Some topics really hold up … with nearly 1400 views, this was the top viewed blog post in 2017–even though it originally appeared in 2015! Former NYC Director of Street Tree Planting Matt Stephens and NYSUFC Editor Michelle Sutton coauthored this story questioning commonly held beliefs about “fall hazards,” mostly as it applies to B&B trees, but they also discuss the interaction of the fall season with other production methods, like bare root. Nina Bassuk helped craft the section called “The Five Branches of Transplanting Success,” which will be of interest to anyone planting trees.
NYSUFC Board Member Rachel Holmes is the coordinator of The Nature Conservancy’s urban forestry program called Healthy Trees, Healthy Cities. She is also a Flamenco dancer and a wildland firefighter (read on!).
Can you tell us about your childhood influences that foreshadowed getting interested in urban forestry?
Rachel Holmes: I grew up in Clifton, New Jersey on a street that was lined with a diverse mix of mature trees that had been planted by a previous generation of homeowners. I remember riding my bike over heaved sidewalks and imagining that I was racing in a BMX course. When I was in fifth grade, the town decided to redo all the sidewalks. Rather than work around the trees, they took them all down! I actually went outside to yell at the men removing the trees. Concerned for my safety, my Mom actually took me away because I think she was afraid I would throw myself in between the workers and the trees.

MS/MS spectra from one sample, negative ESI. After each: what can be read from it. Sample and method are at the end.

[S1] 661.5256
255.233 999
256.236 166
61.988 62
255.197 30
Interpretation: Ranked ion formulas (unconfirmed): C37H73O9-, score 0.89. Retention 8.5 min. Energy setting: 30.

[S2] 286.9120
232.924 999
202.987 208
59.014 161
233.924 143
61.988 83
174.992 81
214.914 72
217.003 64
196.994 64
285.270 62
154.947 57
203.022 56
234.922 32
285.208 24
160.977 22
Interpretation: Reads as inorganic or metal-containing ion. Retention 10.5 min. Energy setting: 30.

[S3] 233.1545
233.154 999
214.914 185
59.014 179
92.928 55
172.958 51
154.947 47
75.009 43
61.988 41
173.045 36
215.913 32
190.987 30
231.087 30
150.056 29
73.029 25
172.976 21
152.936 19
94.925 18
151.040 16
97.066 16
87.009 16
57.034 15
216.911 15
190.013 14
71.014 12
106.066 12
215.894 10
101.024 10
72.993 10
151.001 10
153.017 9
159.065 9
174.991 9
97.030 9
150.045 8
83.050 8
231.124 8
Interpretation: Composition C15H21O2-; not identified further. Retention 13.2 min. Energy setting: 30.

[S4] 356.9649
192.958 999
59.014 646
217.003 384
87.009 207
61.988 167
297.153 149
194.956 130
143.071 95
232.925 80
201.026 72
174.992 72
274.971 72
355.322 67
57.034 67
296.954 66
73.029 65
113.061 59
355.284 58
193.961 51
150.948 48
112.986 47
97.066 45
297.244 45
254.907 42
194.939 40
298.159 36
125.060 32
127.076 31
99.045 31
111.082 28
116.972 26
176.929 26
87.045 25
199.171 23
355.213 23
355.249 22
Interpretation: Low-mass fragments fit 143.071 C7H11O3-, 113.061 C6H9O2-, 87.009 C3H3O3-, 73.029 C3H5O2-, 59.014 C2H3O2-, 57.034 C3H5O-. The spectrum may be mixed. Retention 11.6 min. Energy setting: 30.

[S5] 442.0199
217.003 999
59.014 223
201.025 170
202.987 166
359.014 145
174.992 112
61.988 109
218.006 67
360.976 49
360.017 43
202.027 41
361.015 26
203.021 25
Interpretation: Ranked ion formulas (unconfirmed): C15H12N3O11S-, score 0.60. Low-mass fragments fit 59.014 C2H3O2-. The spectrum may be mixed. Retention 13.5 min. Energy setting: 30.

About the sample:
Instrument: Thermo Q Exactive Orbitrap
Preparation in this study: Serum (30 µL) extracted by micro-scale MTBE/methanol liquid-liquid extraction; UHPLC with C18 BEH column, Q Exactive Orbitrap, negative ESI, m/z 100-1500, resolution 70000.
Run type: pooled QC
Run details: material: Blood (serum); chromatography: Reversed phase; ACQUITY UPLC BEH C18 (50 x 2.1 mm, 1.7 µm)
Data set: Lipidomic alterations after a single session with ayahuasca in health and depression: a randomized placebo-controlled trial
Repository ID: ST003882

I was driven away from my tree-lined street and came back to … nothing. It was a pretty painful experience and at the same time, a seminal moment in my appreciation of trees. Because I had been surrounded by trees in my early childhood, I knew what I was missing when they were taken down. It is important to me now to do what I can to help prevent other people from experiencing this.
The City replaced some of the trees with flowering pears, many of which came down in storms, including ours. A few years ago, I helped my parents pick out a good specimen of eastern redbud that is doing really well; my Mom and Dad frequently text me photos of it.
While I gained an early appreciation for urban nature, I was fortunate to experience what some would call the “wild” at a much bigger scale. Starting in sixth grade, I worked on my aunt and uncle’s ranch in Colorado, learning the ins and outs of ranch management including Western horsemanship. The ranch abutted Pike National Forest which is where I was first exposed to managed forests. This is also where I first witnessed the impacts of wildfire on forest ecosystems.